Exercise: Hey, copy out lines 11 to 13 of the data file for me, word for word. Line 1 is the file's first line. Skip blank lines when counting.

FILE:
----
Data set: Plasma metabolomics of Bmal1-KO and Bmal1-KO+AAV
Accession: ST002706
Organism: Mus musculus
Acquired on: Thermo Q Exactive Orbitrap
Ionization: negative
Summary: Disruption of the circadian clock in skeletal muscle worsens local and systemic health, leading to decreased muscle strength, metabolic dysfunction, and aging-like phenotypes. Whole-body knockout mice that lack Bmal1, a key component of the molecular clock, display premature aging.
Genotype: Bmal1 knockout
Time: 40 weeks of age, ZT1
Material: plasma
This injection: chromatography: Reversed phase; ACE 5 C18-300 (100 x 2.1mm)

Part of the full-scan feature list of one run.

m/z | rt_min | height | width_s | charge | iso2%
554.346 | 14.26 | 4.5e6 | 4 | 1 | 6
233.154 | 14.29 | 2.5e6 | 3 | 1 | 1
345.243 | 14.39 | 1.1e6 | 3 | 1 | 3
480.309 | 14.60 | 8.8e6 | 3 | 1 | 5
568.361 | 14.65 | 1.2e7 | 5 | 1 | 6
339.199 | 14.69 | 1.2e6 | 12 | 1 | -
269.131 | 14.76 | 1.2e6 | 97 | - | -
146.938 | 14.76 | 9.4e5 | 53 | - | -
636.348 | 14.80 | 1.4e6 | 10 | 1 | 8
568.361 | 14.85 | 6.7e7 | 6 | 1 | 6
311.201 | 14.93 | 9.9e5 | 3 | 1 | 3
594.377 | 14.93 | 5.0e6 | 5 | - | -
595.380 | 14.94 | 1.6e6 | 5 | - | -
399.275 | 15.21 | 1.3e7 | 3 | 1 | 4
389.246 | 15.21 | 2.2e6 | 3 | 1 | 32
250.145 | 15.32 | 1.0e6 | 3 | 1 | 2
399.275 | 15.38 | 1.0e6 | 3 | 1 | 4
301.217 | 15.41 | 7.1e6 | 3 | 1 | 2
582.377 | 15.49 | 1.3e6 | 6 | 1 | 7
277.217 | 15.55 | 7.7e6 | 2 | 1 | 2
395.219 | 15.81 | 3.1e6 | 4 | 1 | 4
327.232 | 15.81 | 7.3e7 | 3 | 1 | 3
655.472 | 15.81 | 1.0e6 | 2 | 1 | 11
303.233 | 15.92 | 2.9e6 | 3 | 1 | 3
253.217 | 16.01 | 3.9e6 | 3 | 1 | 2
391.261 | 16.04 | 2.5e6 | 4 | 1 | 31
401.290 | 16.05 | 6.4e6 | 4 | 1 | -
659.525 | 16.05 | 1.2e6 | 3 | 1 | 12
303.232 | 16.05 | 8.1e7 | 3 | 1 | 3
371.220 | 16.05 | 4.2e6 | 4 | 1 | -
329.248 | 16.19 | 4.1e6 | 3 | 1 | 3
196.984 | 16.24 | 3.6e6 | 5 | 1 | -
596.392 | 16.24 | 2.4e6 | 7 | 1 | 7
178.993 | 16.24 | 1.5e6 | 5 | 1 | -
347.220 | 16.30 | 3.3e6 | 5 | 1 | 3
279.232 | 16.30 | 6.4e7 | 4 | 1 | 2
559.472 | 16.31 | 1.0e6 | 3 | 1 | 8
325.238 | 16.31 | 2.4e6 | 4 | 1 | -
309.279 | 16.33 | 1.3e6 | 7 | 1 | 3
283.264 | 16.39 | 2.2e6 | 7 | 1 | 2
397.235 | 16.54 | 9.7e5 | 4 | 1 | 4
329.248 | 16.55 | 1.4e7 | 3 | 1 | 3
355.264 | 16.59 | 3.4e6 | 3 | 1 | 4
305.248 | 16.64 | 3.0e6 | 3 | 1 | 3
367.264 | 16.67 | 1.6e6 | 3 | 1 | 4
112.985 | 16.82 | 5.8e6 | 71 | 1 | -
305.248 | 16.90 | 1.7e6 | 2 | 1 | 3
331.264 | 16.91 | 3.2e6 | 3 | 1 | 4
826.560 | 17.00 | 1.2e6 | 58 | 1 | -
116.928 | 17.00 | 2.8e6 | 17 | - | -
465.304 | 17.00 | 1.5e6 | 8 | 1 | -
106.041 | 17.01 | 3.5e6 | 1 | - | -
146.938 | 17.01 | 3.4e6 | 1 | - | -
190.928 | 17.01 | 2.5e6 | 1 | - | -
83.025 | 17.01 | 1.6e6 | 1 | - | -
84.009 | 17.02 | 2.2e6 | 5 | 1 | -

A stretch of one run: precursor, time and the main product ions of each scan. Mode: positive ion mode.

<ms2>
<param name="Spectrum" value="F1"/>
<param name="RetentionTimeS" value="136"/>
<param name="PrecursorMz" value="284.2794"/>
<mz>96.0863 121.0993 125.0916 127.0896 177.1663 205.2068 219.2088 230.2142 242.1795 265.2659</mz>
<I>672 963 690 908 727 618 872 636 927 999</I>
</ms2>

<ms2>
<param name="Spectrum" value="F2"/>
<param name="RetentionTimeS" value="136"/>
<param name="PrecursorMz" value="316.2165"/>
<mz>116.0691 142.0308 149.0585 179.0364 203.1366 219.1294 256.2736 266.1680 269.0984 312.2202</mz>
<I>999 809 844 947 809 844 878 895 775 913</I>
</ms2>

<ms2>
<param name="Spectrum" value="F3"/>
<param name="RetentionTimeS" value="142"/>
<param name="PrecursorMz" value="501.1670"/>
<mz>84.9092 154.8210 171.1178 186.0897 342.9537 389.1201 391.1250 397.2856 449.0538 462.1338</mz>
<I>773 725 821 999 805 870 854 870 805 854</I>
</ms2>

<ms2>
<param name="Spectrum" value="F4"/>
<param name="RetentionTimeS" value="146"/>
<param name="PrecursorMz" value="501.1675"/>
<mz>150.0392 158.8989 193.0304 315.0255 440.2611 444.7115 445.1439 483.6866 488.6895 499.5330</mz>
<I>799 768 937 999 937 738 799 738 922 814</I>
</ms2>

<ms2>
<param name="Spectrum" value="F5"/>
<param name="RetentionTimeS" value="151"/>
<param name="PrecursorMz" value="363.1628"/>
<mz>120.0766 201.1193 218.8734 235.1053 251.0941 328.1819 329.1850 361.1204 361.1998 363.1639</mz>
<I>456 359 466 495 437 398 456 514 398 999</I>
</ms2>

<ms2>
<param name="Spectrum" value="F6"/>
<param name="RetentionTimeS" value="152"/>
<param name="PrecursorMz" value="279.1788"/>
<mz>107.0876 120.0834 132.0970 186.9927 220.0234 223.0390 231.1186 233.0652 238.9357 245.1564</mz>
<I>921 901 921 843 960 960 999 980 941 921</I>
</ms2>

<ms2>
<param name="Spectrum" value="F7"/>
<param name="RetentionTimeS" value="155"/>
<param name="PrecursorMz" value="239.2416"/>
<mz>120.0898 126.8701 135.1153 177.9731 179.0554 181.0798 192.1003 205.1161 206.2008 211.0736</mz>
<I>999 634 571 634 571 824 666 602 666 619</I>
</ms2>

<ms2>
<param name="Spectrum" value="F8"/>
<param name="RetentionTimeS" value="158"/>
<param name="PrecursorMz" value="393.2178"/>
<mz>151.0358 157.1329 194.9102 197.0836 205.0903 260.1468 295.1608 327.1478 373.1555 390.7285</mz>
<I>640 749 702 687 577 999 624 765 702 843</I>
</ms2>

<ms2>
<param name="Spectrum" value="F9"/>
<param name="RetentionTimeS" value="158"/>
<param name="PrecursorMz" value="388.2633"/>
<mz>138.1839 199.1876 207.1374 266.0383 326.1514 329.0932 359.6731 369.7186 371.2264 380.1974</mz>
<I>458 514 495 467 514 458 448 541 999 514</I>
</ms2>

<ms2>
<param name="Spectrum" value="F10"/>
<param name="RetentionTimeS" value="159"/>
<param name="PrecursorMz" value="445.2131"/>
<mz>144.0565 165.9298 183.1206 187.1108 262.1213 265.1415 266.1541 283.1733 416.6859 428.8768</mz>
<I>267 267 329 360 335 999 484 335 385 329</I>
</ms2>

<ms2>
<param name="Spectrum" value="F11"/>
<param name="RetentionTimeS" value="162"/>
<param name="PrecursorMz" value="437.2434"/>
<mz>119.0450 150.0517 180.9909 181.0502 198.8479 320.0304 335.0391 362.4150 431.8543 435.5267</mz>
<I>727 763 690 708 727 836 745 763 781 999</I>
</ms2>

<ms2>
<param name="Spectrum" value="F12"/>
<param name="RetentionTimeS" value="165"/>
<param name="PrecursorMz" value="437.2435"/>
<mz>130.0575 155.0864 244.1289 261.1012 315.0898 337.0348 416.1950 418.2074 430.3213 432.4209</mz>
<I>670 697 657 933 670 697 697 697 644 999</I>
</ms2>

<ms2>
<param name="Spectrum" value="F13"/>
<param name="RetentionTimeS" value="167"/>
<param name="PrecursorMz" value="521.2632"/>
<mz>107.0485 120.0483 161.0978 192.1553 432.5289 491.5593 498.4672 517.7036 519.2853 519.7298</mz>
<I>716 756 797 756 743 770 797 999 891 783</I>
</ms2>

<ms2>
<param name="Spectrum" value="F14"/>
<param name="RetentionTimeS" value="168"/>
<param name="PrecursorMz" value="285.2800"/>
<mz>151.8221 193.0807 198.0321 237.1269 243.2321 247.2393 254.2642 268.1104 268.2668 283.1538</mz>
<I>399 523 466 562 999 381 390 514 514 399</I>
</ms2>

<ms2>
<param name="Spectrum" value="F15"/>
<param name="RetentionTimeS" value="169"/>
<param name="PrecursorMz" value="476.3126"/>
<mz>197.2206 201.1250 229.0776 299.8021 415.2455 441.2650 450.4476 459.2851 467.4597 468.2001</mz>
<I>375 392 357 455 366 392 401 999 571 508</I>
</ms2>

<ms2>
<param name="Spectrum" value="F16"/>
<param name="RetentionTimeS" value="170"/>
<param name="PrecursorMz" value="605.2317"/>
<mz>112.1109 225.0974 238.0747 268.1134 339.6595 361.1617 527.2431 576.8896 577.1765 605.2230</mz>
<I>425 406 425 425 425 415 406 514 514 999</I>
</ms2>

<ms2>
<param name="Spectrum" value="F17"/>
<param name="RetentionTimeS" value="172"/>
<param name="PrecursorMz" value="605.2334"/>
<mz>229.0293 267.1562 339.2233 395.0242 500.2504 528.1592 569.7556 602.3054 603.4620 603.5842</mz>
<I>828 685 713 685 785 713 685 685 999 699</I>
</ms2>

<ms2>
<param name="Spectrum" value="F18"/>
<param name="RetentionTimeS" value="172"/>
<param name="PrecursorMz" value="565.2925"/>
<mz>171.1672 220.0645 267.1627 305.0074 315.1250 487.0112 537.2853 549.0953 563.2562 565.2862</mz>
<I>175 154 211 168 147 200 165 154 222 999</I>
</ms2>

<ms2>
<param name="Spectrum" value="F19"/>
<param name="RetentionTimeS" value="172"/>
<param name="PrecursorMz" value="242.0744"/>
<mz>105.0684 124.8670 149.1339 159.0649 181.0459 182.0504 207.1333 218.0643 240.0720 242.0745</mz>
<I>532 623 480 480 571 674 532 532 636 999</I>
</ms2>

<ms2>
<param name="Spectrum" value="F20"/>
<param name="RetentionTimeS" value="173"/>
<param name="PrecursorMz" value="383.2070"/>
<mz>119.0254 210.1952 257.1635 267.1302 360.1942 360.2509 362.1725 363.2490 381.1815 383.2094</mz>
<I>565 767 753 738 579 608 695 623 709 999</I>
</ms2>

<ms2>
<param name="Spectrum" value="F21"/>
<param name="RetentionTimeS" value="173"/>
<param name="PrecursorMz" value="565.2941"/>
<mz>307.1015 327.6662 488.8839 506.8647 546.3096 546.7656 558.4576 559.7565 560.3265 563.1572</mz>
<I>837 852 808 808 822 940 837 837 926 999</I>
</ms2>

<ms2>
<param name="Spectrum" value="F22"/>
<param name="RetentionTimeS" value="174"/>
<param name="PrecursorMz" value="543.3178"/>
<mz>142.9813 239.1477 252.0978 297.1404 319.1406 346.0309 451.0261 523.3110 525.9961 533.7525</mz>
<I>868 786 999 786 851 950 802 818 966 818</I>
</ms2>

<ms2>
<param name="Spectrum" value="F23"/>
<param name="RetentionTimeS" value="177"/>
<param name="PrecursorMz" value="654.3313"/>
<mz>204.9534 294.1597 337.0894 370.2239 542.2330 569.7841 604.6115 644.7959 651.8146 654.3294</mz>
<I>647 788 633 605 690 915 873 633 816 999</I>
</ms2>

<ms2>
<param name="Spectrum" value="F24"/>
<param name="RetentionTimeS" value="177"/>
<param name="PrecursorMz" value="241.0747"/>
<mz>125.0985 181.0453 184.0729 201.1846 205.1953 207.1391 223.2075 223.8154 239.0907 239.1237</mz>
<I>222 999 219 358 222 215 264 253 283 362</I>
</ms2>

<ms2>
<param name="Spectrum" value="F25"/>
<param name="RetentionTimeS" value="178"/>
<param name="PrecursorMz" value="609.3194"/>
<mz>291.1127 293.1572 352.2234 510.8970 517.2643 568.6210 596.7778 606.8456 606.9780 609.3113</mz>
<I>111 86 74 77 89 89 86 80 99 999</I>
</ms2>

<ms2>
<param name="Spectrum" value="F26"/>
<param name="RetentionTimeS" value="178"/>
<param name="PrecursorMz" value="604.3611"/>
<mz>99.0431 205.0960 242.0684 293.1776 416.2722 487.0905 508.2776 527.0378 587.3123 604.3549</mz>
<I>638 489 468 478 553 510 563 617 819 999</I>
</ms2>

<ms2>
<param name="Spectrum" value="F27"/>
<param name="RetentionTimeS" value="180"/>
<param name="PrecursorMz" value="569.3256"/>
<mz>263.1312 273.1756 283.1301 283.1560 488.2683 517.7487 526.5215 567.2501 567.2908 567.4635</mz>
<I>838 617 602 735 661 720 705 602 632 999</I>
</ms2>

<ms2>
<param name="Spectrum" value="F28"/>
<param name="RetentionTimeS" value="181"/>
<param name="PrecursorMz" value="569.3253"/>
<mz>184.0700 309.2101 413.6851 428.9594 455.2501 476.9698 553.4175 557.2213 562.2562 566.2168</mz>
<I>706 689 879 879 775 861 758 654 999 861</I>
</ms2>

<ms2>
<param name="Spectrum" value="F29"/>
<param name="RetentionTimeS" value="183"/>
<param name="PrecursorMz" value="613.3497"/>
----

Part of the full-scan feature list of one run.

m/z | rt_min | height | width_s | charge | iso2%
554.346 | 14.26 | 4.5e6 | 4 | 1 | 6